Kepler, Nasa's vaunted planet-hunting space telescope, has run out of manoeuvring fuel and is being retired, the space agency announced on Tuesday. Scientists credit it for changing the way they think about other worlds that may be visited someday. Now that it's out of fuel, NASA chose to officially retire the spacecraft, letting it float in a safe orbit far from Earth. NASA's TESS SatelliteThe search for exoplanets similar to Earth, however, does not end with Kepler.
"The search for planets is the search for life", said Natalie Batalha, a longtime Kepler mission scientist now at the University of California, Santa Cruz, during a conference in 2017.
The space telescope was nearly lost in 2013 when Kepler had a failure, but engineers found a way to fix it and help the mission carry on until this month. The first Kepler mission spent 2009 to 2013 staring at the same patch of sky near the Cygnus constellation, leading to the identification of 2,327 formerly unknown planets beyond our galaxy.
NASA Astrophysics Division Director Paul Hertz made the announcement during a teleconference today that included Bill Borucki, Kepler's principal investigator.
Two-third of the planets discovered so far are thanks to Kepler's observations.
"As NASA's first planet-hunting mission, Kepler has wildly exceeded all our expectations and paved the way for our exploration and search for life in the solar system and beyond", Thomas Zurbuchen, the associate administrator of NASA's Science Mission Directorate in DC, said in the NASA statement.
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Scientists are expected to spend at least another decade searching for more discoveries buried in the pile of photometric data that Kepler has captured.
Many theories and experiments aspire to transform our view of the universe, but the Kepler mission actually did so. Some time next week, the engineers will send a command to turn off the spacecraft's transmitter and other instruments and leave it to orbit.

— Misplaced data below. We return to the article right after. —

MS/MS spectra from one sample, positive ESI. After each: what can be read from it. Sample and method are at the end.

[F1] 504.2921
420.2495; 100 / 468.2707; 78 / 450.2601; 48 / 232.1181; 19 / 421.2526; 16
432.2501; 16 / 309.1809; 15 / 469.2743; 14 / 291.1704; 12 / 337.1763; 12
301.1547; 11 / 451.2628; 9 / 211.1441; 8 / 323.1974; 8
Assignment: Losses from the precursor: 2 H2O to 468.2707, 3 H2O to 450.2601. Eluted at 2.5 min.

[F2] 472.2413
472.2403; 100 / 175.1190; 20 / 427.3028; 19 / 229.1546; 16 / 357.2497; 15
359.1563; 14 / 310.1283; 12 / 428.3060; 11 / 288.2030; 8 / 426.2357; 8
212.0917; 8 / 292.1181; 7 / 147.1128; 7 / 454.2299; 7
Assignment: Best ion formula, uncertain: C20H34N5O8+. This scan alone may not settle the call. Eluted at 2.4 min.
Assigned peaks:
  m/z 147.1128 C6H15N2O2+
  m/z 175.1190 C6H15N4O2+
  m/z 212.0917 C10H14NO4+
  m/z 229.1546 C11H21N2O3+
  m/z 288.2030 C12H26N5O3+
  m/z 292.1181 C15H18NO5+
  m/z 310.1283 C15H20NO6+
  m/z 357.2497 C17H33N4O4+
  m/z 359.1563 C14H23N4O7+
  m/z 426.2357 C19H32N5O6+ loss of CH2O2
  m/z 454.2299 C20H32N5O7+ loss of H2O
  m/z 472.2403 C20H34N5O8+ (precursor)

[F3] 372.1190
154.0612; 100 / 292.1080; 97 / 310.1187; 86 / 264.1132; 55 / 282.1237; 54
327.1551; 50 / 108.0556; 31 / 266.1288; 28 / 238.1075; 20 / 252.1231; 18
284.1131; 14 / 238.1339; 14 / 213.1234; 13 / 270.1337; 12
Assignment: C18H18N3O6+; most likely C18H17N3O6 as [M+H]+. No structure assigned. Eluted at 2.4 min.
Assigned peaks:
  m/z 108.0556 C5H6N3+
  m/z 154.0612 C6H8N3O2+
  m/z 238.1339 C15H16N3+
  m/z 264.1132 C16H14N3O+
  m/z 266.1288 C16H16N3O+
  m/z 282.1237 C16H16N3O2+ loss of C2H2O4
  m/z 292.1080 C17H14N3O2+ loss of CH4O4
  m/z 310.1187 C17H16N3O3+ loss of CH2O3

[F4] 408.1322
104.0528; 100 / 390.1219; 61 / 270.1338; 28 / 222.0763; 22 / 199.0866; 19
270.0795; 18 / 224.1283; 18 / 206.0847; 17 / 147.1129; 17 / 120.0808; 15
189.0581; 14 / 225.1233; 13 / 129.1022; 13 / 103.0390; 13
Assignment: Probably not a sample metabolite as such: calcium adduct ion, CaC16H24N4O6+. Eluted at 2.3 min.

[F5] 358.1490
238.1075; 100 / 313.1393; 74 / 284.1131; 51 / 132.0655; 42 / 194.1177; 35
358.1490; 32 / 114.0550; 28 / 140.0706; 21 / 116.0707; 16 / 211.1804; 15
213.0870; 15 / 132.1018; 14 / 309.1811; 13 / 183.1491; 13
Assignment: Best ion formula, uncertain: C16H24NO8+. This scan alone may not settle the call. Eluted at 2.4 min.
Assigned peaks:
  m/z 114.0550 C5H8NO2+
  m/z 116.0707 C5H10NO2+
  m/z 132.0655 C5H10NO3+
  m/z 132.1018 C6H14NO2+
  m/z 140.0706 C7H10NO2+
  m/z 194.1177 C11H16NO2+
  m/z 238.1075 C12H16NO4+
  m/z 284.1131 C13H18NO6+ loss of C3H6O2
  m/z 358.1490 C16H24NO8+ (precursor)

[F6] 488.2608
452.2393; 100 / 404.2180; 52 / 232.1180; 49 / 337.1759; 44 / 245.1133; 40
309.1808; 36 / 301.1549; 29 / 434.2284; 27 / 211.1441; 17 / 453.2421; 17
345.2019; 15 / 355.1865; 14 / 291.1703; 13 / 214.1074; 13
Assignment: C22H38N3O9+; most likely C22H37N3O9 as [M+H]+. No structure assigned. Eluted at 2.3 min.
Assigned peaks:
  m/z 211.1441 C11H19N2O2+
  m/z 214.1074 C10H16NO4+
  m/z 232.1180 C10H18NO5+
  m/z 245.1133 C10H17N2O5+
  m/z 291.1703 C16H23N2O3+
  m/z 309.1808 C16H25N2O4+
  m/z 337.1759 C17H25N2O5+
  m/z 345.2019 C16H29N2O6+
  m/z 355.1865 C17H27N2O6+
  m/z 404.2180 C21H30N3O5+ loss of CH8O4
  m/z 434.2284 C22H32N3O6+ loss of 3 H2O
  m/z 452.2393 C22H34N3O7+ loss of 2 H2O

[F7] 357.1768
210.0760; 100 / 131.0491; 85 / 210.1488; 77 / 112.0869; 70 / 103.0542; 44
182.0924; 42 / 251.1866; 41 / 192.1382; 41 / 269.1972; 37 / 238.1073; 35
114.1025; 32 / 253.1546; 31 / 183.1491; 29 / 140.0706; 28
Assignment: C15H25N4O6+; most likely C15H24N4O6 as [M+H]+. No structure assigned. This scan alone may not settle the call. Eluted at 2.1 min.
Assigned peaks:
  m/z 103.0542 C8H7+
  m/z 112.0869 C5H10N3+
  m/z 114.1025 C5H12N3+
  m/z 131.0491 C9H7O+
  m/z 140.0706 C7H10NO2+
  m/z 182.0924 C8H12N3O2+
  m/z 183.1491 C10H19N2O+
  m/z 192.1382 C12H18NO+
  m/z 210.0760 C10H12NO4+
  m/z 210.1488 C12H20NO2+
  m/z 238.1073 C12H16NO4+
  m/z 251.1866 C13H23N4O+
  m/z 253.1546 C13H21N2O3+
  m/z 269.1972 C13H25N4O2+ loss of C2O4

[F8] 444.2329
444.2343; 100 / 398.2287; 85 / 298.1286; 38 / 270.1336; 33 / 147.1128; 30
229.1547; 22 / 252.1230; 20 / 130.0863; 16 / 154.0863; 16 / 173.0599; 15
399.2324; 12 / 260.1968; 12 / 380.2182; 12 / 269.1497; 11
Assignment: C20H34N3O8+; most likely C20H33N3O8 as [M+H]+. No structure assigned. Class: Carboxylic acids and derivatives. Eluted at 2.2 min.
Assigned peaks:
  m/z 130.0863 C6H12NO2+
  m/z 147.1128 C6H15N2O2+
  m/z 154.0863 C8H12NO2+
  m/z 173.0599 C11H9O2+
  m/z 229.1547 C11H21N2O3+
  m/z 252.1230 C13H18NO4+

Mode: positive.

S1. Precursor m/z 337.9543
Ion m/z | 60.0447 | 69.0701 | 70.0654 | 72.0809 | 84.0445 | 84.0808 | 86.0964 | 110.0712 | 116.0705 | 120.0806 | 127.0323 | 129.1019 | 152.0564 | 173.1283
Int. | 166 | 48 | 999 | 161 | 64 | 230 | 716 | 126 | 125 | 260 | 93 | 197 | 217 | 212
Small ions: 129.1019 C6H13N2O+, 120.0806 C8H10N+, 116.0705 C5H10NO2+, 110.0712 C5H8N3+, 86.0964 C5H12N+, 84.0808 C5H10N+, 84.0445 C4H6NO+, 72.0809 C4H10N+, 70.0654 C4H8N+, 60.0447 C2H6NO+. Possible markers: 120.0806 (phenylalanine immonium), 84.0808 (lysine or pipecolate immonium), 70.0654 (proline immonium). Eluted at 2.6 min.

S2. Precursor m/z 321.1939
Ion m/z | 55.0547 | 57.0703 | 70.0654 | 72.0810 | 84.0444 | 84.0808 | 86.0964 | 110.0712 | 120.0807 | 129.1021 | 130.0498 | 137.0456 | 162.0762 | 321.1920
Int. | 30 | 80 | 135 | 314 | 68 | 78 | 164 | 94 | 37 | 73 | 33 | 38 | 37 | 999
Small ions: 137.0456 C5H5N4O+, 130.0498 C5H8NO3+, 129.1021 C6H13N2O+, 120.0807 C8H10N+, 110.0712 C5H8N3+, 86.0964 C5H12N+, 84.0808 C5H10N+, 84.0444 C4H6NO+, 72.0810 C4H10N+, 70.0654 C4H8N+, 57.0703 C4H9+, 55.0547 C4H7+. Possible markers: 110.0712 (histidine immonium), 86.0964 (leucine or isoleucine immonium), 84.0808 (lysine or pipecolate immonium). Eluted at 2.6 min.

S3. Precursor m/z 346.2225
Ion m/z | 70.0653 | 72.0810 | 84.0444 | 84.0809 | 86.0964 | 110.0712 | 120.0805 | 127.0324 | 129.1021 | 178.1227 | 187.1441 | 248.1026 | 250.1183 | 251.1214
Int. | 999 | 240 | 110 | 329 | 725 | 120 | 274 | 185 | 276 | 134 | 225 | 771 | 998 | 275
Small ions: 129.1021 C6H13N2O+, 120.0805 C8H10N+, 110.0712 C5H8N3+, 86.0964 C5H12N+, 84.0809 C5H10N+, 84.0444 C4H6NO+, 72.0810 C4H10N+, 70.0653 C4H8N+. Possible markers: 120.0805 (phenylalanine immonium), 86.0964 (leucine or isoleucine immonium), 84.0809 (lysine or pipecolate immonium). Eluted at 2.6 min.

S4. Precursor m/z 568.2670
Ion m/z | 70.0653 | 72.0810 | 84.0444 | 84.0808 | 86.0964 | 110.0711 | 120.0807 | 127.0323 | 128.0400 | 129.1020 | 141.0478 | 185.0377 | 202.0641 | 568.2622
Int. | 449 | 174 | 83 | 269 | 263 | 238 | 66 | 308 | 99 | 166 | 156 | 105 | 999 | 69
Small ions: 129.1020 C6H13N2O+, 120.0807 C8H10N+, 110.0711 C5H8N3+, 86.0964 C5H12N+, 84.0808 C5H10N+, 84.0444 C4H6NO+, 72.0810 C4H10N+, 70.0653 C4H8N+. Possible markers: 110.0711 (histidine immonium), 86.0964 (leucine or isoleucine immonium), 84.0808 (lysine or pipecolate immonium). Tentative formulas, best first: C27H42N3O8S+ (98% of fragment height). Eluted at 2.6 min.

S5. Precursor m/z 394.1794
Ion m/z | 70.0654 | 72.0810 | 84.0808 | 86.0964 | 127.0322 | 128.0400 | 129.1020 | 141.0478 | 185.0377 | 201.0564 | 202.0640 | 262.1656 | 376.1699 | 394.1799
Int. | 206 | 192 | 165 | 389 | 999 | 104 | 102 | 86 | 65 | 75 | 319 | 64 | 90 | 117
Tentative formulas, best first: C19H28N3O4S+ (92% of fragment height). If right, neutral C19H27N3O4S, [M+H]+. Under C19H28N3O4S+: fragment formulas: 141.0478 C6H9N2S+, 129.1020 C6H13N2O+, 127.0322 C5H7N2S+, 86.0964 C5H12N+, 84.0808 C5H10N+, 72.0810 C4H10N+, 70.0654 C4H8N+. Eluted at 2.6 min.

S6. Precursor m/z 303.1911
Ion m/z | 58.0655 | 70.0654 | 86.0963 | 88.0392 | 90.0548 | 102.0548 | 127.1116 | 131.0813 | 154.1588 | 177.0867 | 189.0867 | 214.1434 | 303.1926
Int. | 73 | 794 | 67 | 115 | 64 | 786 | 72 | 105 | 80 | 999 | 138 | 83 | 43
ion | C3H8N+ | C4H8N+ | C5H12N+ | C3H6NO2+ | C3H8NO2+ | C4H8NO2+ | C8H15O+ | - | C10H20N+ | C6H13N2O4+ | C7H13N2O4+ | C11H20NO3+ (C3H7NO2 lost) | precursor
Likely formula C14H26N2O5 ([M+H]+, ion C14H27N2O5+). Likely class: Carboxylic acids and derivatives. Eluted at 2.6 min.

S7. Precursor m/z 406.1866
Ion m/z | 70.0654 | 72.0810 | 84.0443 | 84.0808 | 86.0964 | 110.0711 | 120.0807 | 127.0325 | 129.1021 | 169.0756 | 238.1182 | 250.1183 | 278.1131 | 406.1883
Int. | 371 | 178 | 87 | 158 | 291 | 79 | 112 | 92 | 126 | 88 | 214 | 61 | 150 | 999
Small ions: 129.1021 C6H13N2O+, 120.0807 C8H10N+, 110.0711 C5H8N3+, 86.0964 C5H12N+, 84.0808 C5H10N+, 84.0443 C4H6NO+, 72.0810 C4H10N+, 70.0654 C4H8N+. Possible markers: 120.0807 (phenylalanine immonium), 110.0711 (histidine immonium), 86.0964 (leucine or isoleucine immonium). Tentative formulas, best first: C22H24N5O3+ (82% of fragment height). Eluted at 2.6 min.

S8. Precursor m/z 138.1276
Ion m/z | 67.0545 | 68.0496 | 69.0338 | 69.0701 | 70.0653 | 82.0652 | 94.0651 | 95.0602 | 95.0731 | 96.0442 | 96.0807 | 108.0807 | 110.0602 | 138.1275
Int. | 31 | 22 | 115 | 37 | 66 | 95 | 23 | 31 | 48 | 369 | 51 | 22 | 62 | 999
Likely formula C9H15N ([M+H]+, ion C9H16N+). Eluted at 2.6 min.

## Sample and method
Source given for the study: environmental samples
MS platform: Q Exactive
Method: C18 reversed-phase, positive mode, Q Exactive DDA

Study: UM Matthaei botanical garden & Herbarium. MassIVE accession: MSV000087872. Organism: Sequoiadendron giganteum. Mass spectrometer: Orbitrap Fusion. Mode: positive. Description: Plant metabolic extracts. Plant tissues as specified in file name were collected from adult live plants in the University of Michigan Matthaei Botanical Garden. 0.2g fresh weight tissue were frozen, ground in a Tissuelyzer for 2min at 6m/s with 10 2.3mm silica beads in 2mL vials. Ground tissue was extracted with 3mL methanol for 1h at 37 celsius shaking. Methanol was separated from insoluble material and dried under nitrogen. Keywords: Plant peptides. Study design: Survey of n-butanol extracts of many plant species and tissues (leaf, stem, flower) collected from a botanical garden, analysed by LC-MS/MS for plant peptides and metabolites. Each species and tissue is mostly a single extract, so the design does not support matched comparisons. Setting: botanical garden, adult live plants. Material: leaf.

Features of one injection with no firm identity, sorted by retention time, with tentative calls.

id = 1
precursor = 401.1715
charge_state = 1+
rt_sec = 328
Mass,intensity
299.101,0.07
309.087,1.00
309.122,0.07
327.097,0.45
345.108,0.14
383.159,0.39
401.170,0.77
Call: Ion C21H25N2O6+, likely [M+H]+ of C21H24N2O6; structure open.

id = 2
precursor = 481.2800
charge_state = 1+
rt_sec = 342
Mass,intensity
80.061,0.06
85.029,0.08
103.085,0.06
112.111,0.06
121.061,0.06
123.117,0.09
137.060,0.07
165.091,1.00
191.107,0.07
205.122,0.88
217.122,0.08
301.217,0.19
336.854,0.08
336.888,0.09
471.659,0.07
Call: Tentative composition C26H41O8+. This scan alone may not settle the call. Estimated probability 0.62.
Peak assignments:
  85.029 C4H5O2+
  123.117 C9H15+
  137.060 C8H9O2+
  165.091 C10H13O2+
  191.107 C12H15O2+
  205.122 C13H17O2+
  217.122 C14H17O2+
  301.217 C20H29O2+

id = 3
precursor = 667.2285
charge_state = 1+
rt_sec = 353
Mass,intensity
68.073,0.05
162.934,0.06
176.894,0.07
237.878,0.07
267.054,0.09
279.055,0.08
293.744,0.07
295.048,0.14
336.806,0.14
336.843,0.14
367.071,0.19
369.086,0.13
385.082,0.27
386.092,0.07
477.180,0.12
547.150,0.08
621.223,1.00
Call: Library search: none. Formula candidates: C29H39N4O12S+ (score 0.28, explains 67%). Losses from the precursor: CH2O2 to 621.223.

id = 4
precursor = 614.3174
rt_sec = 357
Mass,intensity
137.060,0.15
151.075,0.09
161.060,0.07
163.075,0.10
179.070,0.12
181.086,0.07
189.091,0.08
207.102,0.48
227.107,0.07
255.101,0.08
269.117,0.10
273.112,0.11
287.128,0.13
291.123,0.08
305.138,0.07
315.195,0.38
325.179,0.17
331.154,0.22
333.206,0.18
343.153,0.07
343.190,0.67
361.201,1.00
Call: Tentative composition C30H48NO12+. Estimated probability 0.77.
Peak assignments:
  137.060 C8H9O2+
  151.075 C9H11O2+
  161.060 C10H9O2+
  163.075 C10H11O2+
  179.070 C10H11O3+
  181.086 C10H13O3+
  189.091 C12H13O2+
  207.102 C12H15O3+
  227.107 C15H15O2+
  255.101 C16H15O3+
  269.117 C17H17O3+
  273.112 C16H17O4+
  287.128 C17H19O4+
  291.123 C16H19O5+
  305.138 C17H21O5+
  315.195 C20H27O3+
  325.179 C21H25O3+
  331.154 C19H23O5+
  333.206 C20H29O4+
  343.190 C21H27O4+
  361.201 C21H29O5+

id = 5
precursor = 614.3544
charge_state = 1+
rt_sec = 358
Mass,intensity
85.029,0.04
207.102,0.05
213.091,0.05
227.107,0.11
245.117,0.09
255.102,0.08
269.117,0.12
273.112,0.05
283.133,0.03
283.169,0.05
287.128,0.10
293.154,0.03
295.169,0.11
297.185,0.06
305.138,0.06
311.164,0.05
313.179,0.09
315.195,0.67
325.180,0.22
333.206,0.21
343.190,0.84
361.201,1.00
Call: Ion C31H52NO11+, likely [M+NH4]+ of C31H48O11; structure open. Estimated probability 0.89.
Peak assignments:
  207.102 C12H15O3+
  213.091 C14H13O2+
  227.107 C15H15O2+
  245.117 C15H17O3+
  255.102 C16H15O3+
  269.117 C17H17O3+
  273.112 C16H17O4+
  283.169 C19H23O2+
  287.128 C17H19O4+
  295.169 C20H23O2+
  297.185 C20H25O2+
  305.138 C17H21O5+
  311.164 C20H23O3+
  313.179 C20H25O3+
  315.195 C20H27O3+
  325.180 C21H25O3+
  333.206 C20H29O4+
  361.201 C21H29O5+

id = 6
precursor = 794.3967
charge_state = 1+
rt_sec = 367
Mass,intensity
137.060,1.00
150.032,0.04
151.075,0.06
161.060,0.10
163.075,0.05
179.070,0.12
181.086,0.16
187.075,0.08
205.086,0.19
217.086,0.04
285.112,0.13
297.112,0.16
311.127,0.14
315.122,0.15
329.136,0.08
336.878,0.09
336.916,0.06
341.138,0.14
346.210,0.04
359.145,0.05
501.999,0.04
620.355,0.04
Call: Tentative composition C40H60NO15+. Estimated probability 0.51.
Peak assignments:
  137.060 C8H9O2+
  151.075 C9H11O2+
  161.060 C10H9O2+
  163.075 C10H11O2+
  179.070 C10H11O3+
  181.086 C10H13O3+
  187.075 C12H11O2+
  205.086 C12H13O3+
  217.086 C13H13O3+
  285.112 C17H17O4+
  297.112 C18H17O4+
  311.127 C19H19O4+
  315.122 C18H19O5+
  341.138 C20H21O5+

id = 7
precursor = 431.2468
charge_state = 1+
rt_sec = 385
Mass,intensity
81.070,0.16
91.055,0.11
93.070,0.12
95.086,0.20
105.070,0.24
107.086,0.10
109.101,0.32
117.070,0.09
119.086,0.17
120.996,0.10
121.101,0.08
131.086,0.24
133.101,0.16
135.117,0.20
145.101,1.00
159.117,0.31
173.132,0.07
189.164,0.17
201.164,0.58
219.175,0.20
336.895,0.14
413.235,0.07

Before retiring Kepler, NASA pushed the telescope to its fullest potential, and successfully completed many observations and downloaded the valuable data, after initial low fuel warnings. It found inferno-like gas giants, rocky planets, planets orbiting binary stars, Earth-size planets, planets in the habitable zone capable of supporting liquid water on the surface, planets twice the size of Earth, the strangely flickering Tabby's Star, new details about the TRAPPIST-1 planetsand, in December, an eight-planet system.
The Hubble Space Telescope and Chandra X-Ray Observatory experienced technical problems earlier this month that have since been fully repaired.
"We know the spacecraft's retirement isn't the end of Kepler's discoveries", said Jessie Dotson, Kepler's project scientist at NASA's Ames Research Centre in California's Silicon Valley. "I'm excited about the diverse discoveries that are yet to come from our data and how future missions will build upon Kepler's results". They dubbed this new mission K2, which found another 354 planets, with 473 additional candidates awaiting confirmation today.